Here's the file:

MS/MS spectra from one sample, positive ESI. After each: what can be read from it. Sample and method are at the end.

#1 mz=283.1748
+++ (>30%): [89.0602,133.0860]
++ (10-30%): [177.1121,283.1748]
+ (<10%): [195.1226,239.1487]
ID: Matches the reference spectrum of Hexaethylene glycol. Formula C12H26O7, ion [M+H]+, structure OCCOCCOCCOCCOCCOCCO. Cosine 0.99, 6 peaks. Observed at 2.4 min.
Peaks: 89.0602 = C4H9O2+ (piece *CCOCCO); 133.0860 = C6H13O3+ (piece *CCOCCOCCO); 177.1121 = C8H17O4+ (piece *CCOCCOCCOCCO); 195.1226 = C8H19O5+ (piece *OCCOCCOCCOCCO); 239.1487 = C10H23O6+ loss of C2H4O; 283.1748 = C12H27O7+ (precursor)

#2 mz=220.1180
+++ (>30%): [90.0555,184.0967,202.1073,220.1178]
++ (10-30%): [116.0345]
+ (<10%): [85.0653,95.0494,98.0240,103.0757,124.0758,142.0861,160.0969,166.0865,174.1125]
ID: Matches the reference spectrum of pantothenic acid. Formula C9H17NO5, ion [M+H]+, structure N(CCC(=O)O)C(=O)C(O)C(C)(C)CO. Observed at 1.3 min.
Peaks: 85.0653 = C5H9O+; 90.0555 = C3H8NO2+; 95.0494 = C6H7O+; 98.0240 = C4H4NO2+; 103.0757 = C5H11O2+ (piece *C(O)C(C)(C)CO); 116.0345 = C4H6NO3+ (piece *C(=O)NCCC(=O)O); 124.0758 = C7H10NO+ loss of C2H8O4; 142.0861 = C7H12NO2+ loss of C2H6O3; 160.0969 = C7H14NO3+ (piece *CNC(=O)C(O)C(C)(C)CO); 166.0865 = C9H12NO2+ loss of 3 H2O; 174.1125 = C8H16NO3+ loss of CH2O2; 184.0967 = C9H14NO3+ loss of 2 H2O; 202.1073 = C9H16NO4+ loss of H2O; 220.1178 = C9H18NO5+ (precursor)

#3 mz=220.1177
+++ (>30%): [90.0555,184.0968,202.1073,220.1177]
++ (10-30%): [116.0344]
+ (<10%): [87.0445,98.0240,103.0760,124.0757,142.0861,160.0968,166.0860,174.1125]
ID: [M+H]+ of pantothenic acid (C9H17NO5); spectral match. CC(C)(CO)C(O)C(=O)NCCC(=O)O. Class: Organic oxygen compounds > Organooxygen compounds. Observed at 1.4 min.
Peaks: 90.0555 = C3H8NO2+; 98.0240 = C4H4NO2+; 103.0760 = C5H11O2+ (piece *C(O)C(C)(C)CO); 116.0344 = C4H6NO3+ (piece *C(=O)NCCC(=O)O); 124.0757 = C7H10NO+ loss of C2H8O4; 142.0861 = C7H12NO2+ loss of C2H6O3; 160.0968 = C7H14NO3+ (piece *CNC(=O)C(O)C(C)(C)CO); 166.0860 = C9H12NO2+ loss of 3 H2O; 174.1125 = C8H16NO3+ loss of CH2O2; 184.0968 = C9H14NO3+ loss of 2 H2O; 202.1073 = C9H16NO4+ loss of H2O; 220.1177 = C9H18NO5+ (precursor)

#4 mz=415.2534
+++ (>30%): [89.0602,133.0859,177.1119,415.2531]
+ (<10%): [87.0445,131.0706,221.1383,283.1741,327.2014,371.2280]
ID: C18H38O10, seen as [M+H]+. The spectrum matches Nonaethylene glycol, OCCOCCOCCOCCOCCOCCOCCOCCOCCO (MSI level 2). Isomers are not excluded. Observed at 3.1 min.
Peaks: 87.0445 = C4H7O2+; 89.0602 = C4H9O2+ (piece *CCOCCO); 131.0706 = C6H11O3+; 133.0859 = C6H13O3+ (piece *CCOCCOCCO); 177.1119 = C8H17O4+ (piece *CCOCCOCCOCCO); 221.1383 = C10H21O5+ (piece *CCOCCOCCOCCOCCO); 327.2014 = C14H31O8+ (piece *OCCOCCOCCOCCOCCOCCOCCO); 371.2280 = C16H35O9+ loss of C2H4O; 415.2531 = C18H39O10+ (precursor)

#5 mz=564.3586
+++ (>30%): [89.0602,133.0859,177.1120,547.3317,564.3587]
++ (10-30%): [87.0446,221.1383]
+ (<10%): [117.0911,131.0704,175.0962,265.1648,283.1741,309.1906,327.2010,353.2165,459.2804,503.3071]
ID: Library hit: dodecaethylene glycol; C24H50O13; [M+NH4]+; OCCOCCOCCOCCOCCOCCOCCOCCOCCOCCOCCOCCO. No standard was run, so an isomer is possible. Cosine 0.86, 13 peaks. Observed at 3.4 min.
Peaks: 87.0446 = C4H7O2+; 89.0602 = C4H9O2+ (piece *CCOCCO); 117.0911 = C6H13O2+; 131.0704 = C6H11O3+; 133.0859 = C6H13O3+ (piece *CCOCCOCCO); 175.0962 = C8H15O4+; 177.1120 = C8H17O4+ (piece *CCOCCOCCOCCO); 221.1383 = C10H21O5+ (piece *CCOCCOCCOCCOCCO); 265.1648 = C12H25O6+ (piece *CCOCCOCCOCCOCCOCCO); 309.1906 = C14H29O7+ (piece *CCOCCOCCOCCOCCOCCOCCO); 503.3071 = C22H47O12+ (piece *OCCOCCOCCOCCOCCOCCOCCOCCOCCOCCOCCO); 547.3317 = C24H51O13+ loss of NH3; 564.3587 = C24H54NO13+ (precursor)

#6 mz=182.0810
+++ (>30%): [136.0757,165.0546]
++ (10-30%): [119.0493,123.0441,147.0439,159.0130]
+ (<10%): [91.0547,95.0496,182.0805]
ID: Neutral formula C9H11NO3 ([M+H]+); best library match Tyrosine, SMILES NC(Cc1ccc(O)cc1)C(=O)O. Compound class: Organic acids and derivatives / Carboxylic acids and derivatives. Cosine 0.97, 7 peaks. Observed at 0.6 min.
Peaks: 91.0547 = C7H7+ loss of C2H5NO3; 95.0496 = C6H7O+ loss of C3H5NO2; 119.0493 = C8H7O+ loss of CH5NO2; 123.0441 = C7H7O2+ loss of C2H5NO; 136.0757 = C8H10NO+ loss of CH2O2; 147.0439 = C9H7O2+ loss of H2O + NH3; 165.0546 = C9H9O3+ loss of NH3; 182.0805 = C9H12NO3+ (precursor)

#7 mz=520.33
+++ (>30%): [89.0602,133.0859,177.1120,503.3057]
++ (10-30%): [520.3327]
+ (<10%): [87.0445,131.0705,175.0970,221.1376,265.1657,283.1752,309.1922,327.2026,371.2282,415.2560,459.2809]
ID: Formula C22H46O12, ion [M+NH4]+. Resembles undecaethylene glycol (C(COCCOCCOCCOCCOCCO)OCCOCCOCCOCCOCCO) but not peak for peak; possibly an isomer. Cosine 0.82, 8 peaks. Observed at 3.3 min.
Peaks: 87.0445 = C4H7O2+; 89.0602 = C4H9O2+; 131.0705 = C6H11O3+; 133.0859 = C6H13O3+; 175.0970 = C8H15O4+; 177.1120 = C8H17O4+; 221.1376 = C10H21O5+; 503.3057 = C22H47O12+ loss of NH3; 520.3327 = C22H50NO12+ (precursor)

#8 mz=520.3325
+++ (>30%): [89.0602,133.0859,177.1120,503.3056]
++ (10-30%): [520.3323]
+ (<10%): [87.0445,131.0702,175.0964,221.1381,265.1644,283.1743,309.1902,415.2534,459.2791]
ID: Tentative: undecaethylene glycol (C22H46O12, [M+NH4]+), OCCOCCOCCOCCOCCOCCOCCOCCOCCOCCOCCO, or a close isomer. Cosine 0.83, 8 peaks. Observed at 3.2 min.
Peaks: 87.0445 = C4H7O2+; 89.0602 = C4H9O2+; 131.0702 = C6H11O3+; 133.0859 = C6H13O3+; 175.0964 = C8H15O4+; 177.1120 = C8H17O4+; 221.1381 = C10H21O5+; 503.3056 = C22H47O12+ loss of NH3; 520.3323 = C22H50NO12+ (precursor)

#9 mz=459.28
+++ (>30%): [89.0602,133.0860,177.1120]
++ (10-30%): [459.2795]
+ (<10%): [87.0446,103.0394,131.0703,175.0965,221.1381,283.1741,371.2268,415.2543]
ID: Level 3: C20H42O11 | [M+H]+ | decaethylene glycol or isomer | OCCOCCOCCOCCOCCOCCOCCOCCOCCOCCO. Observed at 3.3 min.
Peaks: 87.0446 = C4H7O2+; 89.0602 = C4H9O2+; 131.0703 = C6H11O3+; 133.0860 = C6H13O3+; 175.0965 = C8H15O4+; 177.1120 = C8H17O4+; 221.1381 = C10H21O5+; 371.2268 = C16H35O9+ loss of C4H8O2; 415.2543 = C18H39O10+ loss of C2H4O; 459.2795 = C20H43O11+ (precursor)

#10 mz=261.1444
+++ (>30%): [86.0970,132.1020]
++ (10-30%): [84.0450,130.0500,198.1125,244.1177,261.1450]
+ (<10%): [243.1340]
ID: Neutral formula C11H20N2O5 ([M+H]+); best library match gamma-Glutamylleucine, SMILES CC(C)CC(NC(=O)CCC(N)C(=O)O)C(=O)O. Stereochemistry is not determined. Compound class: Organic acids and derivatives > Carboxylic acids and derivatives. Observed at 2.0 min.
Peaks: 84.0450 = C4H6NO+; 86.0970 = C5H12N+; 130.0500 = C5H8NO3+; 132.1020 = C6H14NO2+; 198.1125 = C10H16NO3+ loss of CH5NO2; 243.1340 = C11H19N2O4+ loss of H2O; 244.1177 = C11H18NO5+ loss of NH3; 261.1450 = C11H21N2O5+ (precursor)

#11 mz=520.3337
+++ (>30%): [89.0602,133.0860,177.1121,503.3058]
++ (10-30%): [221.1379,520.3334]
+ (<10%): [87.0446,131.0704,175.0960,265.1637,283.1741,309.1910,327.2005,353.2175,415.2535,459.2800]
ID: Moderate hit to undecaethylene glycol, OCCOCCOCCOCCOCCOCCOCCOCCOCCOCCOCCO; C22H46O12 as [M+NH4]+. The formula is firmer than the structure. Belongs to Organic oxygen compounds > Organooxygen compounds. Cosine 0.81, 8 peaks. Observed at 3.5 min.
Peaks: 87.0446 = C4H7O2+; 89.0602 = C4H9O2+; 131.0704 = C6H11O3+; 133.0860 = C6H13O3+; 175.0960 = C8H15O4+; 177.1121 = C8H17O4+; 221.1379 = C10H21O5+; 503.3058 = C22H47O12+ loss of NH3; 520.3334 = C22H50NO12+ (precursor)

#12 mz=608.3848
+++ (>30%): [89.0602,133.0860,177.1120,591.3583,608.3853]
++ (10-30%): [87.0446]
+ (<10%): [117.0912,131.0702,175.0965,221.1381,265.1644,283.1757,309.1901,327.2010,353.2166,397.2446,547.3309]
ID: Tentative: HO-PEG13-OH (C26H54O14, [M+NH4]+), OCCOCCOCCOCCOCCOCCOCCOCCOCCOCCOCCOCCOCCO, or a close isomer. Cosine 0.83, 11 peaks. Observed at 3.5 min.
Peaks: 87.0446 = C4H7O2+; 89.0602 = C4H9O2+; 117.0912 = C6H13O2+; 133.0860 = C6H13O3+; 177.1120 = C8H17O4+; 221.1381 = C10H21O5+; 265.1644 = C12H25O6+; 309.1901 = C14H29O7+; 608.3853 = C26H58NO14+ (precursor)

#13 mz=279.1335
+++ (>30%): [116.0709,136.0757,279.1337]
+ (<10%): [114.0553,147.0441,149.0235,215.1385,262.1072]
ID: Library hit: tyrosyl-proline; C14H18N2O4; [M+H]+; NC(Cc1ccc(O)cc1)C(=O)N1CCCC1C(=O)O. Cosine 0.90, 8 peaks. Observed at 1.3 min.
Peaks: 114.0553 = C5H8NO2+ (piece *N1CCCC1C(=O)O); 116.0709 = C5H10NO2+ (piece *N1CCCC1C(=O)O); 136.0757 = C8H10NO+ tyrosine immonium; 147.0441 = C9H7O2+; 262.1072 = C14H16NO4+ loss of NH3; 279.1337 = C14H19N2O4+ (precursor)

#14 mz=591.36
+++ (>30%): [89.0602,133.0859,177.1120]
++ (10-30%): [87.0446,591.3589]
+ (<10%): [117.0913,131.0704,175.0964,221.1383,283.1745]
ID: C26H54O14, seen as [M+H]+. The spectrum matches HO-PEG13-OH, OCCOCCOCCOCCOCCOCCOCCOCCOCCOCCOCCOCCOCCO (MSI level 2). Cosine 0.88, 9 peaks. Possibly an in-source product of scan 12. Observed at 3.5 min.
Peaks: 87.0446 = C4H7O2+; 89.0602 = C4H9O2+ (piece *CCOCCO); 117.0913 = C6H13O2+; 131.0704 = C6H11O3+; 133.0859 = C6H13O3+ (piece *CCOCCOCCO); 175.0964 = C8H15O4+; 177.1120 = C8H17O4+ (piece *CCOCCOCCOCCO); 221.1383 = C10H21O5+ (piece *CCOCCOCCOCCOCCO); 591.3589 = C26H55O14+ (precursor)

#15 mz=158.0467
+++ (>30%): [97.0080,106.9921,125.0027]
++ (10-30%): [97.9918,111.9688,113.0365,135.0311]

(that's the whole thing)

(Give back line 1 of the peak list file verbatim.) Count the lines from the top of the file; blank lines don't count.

MS/MS spectra from one sample, positive ESI. After each: what can be read from it. Sample and method are at the end.